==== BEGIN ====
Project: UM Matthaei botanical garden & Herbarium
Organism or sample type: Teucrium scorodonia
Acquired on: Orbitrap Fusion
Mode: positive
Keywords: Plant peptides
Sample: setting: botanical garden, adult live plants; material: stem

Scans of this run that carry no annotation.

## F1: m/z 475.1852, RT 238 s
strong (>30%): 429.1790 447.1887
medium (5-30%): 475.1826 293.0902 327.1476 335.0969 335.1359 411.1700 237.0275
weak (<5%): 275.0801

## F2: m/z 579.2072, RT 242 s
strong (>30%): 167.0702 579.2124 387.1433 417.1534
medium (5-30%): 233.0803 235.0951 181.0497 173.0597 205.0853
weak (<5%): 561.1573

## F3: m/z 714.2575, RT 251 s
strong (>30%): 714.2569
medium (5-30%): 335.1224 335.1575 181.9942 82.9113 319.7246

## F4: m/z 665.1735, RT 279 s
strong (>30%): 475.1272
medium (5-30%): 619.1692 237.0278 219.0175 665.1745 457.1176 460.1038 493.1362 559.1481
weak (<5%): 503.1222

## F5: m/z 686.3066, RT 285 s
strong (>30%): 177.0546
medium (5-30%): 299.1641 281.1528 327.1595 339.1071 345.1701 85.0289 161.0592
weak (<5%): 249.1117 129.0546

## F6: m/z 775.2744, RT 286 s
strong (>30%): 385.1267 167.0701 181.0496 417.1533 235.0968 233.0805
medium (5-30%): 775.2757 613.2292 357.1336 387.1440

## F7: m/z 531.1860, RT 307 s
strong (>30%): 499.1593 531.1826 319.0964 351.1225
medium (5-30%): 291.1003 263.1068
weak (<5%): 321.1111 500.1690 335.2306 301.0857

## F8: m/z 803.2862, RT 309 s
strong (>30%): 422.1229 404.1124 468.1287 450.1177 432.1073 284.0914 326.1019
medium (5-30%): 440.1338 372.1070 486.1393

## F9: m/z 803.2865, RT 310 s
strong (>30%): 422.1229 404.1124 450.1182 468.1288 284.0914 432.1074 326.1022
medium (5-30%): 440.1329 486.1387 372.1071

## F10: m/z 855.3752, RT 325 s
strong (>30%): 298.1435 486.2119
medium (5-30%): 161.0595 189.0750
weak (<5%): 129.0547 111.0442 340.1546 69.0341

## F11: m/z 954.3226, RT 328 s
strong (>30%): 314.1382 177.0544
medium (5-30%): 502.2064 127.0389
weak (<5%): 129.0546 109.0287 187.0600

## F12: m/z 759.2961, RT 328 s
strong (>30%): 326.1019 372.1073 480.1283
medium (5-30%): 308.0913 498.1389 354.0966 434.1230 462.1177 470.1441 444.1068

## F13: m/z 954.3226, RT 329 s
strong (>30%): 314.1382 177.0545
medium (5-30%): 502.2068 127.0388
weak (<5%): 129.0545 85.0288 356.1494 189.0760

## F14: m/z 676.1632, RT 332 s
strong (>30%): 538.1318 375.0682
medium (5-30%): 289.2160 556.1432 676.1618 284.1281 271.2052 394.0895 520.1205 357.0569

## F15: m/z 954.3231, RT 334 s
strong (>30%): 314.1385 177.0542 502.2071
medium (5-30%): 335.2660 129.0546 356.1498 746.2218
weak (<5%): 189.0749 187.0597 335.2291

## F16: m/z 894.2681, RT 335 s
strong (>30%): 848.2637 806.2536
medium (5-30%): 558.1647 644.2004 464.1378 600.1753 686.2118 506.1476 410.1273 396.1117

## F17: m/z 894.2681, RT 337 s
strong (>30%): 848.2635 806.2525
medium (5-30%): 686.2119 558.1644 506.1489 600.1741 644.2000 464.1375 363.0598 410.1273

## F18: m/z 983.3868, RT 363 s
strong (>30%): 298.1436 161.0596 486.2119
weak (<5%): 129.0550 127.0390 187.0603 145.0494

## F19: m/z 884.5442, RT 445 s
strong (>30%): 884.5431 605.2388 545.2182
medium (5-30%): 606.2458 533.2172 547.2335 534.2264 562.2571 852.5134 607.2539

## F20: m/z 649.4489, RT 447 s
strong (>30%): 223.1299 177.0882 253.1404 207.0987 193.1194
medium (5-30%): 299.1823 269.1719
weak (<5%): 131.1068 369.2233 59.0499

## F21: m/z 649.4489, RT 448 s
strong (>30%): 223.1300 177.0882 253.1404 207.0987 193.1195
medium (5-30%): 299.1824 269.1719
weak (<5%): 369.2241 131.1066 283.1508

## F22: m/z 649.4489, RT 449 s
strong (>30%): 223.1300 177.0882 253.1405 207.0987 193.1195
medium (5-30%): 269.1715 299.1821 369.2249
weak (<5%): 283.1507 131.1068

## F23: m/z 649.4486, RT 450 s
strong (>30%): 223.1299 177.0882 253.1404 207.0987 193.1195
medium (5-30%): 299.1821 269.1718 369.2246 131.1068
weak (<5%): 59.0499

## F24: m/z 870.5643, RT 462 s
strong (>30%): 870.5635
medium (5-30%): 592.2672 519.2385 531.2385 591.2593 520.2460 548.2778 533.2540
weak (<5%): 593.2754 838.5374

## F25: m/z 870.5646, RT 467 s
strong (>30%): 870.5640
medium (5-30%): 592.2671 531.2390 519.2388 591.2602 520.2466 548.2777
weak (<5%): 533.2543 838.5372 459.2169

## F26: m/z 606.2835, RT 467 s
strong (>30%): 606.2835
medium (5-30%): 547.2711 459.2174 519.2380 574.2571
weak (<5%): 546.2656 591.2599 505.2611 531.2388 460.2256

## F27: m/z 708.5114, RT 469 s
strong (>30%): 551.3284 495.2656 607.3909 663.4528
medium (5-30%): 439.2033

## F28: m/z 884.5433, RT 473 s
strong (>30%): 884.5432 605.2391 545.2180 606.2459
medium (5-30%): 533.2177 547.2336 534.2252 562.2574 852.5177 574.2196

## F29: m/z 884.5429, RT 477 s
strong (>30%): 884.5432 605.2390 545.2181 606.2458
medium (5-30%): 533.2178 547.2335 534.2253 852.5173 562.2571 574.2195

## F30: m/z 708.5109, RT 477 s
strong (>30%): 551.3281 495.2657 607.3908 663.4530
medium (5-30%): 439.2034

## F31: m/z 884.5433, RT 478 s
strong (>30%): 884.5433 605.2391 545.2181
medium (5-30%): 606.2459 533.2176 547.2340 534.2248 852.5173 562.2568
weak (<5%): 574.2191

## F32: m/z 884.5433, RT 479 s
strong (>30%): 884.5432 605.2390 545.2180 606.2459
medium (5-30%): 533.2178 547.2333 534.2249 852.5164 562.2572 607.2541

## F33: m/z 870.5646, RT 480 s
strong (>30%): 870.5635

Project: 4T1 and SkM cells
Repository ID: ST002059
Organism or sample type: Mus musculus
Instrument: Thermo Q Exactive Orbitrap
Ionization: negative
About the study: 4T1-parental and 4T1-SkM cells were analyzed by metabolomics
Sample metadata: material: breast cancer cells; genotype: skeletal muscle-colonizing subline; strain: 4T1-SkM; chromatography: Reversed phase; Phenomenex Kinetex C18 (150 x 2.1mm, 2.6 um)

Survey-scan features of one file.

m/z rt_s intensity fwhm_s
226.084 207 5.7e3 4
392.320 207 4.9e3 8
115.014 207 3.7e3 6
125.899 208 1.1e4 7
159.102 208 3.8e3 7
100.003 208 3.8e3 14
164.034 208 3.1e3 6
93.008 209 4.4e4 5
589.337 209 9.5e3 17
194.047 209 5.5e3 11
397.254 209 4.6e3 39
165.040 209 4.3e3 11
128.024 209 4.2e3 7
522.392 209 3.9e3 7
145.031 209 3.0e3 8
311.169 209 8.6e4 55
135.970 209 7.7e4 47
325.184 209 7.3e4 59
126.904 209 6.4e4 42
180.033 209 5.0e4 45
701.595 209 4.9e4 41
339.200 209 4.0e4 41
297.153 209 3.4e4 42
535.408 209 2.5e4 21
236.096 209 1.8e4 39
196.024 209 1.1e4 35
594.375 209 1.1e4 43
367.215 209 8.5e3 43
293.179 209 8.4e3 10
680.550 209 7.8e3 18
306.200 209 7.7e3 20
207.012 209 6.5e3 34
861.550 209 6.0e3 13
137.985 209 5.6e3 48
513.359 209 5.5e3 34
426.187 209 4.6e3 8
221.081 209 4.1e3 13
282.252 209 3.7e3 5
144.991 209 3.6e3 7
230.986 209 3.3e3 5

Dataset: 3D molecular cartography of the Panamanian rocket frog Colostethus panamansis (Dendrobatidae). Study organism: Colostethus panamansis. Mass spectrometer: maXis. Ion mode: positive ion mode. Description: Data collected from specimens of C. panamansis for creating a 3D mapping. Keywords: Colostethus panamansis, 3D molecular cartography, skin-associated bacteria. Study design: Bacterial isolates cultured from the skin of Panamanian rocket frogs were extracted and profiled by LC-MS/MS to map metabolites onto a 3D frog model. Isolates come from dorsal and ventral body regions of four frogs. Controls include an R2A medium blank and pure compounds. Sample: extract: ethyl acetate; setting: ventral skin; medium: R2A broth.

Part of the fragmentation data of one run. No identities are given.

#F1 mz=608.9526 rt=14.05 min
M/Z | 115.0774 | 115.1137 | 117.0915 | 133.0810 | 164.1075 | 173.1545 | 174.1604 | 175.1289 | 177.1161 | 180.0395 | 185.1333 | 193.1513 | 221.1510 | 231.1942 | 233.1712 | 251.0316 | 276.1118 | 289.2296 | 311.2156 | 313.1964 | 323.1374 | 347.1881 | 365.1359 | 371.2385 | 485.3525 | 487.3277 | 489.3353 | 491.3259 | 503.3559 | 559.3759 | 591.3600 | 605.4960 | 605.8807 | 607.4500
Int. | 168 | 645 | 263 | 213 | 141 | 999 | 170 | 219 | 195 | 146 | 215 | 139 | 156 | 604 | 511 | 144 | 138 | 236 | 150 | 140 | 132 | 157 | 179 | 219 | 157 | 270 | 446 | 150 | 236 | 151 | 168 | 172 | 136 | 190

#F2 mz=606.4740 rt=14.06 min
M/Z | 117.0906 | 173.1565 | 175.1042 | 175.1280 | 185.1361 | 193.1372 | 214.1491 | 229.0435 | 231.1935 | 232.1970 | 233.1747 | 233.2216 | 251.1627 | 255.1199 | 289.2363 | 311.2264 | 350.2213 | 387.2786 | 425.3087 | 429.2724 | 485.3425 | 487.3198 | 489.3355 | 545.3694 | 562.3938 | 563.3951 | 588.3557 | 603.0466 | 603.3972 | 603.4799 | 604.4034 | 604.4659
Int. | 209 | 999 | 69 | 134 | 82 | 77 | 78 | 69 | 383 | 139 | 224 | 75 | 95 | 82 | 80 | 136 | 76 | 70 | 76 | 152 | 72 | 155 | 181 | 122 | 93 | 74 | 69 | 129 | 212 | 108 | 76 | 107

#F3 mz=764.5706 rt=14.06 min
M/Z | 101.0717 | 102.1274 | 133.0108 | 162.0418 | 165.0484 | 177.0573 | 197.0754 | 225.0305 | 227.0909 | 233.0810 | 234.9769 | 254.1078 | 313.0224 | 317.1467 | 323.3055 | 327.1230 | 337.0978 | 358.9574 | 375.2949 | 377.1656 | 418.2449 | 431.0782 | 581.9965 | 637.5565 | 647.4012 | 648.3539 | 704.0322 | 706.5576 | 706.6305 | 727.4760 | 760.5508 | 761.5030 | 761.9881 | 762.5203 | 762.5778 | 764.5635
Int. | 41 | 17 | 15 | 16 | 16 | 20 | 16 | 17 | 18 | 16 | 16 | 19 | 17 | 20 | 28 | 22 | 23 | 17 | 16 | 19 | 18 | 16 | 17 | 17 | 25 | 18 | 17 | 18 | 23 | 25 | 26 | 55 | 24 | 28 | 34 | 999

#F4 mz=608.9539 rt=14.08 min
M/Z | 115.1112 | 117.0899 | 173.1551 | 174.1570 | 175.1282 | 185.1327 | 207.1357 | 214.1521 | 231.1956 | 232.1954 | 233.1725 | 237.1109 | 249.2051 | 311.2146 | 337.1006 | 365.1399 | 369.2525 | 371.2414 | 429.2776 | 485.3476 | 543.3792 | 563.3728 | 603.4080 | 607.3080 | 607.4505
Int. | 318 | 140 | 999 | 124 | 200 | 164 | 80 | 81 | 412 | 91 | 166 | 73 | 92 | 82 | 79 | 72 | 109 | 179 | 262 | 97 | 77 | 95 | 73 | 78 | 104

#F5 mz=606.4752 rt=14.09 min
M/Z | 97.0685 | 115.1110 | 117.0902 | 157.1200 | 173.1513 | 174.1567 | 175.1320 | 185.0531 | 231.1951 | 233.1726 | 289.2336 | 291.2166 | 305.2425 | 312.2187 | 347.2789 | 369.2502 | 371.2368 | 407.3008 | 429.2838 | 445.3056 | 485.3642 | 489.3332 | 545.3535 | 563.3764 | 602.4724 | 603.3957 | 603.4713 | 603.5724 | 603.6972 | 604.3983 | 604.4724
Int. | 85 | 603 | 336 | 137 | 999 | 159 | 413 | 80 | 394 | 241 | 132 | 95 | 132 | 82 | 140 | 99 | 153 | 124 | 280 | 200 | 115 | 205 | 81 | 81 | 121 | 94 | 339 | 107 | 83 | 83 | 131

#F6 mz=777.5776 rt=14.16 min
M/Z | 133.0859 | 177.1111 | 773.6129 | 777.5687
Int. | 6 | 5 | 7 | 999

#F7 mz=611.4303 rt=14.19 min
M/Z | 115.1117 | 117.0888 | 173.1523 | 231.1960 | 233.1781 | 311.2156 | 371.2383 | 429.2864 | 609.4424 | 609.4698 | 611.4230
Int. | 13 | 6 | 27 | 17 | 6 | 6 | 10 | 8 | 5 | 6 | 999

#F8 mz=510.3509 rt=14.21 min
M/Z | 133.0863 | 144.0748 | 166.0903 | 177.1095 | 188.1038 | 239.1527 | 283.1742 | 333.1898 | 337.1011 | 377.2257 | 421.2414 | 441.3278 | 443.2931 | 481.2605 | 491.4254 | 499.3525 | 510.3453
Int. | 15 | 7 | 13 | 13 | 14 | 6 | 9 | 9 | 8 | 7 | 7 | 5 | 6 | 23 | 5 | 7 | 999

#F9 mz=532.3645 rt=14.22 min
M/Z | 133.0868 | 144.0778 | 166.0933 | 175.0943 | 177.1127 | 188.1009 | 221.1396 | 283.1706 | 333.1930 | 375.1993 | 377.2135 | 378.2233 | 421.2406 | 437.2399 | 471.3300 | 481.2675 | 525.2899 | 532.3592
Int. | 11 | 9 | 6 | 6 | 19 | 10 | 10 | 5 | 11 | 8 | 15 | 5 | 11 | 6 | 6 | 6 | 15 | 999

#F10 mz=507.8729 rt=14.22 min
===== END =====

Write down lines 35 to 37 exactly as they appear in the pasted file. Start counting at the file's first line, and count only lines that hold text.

strong (>30%): 422.1229 404.1124 468.1287 450.1177 432.1073 284.0914 326.1019
medium (5-30%): 440.1338 372.1070 486.1393

## F9: m/z 803.2865, RT 310 s